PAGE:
I admittedly had a far more grandiose introduction in mind for the second phase to #Chronicle150, but there’s an àpropos saying about the best-laid plans of mice and men that comes to mind instead.
Tales from the 2.9 was quite the ordeal and an ambitious way to start #Chronicle150, but with my annual Black History Month celebration at a close, I’m redirecting my energies into celebrating this sesquicentennial in style—I only get one shot at it, after all! I’ll share my thoughts soon enough, but I’ll let my good friend Rob start us off for now.
Rob’s one of the most intelligent and passionate writers I know—his #Chronicle150 submission has a lot to pick apart, from our murky history to our internationally renown niceness, and a bevy of ways in which we can grow. I think you’ll take a lot from his words, and hopefully, they inspire you to look at your own Canadian experience and what you’ve gleaned from it!
I hope you enjoy it, and I’ll see you tomorrow with the 30th #Chronicle150 post!
Who are you and what are you all about?
My name is Robert William Iveniuk, and I am an author, columnist, and scriptwriter who lives and works in Toronto. I enjoy flights of fancy and media studies, and I have worked in and out of the not-for-profit sector for years. Whether or not I am good at any of those things is up for debate, really.
What makes you so Canadian?
I could type “I was born here, mate” and then walk away, but then I wouldn’t be a good writer if I did that.
Let’s go into terminology first, because that definition of “Canadian” has become increasingly vague over the years – and for the better, really.
When I think of such concepts as The Canadian, I think back to what I’d always been told growing up that Canada embraces being a Mosaic over a Melting Pot, that people are Swedish-Canadian, Bengali-Canadian, Ghanaian-Canadian, or First Nations, rather than simply “Being Canadian.” It’s that idea of having distinct values that you grew up with, maintaining a unique cultural or ethnic identity while being part of a larger whole. Being Canadian, in that respect, is not about Where You Came From so much as it is about What You Came From. It’s asking that question of how the hardships you and your family endured and whatever privileges you benefitted from over the generations affected your worldview and what you expect out of life and other people. It is also your reference point for your ideas of success and being a better person to yourself and those around you.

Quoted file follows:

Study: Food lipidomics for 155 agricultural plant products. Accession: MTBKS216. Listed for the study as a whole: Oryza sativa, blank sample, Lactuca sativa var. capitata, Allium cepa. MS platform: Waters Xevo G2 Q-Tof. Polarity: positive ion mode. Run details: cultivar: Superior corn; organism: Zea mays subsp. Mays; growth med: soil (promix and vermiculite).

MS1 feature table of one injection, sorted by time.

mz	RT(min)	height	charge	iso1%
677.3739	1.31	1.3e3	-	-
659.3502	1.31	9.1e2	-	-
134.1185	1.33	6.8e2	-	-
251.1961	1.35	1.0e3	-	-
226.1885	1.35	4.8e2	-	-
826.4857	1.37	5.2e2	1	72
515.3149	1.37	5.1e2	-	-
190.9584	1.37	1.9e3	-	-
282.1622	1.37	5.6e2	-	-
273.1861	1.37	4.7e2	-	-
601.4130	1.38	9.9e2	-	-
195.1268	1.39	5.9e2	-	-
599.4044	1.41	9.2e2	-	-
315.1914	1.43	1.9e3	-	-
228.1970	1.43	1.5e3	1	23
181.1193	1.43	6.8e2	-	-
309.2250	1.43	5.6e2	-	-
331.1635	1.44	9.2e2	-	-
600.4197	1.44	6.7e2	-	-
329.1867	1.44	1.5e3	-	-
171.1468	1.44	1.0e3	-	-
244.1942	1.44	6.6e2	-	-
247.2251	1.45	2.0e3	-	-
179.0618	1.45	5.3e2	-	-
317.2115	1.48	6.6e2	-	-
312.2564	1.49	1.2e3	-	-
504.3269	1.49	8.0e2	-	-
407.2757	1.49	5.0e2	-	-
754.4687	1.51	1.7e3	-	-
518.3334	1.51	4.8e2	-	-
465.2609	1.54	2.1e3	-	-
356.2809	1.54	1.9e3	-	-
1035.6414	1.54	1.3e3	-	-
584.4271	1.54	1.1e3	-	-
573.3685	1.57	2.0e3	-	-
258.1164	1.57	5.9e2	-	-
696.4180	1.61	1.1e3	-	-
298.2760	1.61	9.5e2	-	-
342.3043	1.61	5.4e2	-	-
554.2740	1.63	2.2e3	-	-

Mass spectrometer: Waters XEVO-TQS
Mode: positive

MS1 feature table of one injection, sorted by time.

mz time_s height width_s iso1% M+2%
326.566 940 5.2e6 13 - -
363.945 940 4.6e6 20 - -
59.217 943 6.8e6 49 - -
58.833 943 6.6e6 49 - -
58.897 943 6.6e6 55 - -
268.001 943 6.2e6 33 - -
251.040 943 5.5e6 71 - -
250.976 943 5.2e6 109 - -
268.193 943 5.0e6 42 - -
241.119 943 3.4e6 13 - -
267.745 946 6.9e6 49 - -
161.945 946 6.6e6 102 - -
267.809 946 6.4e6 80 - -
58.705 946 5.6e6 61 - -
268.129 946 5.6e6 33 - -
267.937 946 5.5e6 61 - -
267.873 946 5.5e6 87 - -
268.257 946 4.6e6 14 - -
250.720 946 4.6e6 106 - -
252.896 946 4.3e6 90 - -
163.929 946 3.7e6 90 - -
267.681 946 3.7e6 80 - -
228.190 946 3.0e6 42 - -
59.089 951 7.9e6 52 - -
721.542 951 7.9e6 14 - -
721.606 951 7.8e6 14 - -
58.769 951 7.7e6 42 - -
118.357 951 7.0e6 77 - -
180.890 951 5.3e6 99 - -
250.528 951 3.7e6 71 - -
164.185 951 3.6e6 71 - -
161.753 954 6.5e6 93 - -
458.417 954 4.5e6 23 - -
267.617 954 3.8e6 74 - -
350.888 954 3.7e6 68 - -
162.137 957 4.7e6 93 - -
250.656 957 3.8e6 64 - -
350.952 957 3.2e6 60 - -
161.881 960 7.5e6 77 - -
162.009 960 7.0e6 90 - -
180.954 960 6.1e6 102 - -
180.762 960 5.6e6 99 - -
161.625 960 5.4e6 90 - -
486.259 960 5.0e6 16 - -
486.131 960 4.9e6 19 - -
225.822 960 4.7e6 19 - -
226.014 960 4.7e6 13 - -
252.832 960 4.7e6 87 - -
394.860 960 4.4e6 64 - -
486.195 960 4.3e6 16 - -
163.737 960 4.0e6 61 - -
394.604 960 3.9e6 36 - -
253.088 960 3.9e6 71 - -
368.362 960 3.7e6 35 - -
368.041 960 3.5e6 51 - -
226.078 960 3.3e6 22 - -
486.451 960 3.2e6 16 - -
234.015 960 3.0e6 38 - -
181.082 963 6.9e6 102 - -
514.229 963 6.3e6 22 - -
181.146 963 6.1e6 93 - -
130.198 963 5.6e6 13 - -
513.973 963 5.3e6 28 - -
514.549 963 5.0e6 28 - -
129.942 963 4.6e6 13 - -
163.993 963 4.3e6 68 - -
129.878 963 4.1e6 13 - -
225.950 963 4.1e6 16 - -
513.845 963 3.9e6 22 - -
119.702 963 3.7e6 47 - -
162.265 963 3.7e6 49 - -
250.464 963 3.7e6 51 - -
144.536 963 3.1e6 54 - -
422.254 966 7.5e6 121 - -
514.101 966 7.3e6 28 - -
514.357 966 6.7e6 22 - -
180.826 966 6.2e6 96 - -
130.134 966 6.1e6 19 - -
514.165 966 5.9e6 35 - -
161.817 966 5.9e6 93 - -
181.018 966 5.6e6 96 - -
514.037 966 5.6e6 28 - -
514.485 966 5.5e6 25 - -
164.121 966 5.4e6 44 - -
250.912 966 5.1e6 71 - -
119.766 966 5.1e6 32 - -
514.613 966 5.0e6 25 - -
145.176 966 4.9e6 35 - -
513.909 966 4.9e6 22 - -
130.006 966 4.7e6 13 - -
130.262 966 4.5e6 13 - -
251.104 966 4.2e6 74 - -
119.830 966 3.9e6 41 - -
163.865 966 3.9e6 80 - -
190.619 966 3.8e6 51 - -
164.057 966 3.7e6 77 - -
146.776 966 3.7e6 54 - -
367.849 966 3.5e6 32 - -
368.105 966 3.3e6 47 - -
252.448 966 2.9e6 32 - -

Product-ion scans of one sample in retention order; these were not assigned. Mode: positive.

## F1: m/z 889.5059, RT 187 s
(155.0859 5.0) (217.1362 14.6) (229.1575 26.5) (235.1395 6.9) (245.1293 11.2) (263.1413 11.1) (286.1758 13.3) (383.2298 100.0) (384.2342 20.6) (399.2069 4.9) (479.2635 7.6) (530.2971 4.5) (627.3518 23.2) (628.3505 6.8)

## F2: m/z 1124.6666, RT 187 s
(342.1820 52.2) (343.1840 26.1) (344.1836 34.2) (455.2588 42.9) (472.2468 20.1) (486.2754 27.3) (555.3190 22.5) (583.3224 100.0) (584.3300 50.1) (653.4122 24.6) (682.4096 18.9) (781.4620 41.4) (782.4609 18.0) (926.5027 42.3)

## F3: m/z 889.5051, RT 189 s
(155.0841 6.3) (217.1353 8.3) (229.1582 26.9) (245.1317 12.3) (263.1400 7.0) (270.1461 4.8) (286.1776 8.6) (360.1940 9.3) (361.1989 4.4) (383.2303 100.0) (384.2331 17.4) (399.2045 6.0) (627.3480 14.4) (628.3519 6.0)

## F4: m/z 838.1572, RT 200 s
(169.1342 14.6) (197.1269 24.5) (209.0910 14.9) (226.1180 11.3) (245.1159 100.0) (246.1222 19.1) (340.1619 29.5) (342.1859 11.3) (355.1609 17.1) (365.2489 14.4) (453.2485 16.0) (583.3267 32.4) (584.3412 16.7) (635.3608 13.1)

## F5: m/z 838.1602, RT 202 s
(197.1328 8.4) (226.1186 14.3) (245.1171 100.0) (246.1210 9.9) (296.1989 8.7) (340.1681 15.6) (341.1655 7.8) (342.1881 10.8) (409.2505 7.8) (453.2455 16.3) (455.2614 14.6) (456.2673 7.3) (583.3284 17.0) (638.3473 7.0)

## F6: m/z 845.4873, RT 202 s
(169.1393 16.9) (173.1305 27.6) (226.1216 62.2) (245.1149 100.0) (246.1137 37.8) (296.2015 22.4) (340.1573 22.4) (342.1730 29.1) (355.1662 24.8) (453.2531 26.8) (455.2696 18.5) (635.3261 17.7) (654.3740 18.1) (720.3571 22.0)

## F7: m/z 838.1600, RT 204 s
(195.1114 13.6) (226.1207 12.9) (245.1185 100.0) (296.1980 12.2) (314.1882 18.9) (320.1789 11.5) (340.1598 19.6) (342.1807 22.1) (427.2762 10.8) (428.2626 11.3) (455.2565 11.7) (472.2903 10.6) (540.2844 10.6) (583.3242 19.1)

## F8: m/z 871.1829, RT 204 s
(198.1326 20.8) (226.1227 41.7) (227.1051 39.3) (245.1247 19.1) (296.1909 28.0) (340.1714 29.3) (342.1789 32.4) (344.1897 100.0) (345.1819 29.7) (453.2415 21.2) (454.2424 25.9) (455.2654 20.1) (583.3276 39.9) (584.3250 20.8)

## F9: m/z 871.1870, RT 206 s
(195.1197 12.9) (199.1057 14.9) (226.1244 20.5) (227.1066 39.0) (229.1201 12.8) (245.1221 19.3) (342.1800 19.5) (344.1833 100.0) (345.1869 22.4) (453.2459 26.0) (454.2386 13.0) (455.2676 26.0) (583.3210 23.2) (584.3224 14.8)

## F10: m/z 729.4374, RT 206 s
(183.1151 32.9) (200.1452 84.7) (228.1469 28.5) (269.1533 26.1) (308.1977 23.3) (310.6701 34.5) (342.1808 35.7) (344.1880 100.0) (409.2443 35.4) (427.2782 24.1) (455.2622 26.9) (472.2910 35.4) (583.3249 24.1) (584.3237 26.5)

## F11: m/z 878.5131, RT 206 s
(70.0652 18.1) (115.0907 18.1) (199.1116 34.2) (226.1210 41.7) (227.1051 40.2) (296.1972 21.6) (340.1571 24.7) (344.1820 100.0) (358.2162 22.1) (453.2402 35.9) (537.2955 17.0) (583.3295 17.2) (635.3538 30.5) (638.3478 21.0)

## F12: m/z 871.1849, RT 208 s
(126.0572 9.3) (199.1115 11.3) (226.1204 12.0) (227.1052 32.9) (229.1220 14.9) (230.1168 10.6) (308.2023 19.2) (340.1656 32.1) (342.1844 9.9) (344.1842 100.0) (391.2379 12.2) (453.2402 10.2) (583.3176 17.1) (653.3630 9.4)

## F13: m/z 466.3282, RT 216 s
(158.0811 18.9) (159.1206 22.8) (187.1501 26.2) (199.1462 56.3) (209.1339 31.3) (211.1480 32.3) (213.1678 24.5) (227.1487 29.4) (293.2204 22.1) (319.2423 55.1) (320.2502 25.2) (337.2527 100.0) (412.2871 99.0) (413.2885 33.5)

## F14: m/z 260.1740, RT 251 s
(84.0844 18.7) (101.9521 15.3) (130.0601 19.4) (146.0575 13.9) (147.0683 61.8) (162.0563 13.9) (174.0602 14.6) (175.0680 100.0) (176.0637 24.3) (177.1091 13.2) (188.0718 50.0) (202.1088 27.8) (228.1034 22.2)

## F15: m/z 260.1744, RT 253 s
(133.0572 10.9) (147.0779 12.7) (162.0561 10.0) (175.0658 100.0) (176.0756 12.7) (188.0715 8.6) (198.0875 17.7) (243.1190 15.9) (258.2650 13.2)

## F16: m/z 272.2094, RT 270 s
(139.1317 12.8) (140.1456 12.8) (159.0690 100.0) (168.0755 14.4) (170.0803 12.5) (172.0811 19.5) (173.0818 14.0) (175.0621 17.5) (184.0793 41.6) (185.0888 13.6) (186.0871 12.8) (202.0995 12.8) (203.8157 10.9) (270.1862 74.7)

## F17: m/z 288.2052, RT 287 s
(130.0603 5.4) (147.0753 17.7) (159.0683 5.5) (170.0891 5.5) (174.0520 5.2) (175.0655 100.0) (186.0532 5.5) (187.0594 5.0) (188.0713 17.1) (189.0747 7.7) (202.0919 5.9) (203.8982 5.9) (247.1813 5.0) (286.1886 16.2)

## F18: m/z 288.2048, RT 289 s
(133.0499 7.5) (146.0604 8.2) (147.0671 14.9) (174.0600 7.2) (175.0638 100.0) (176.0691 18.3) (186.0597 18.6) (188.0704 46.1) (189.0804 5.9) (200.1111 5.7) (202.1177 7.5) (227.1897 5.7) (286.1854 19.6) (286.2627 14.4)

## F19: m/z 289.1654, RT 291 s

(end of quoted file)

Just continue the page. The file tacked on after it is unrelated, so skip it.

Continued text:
Speaking for myself, my family’s history is pretty Canadian. My father is descended from Ukrainian refugees who fled Eastern Europe during the Bolshevik Revolution, and my mother is an expat who left Britain to see the world. Hearing about my father’s life growing up in the poorer parts of Winnipeg and my mother’s experiences when she first came here played a huge part in my growth as a person. This made it easy for me to understand the friends I’d made who were New Canadians or still had family abroad. It was also what inspired my decision to work in the not-for-profit sector, especially in immigration, and part of the reason why I am a storyteller.
That ability to connect and empathise with other people, no matter how different they are, is very Canadian to me. It’s something that I see in my family, friends, and the people around me, and it’s something that I see in myself.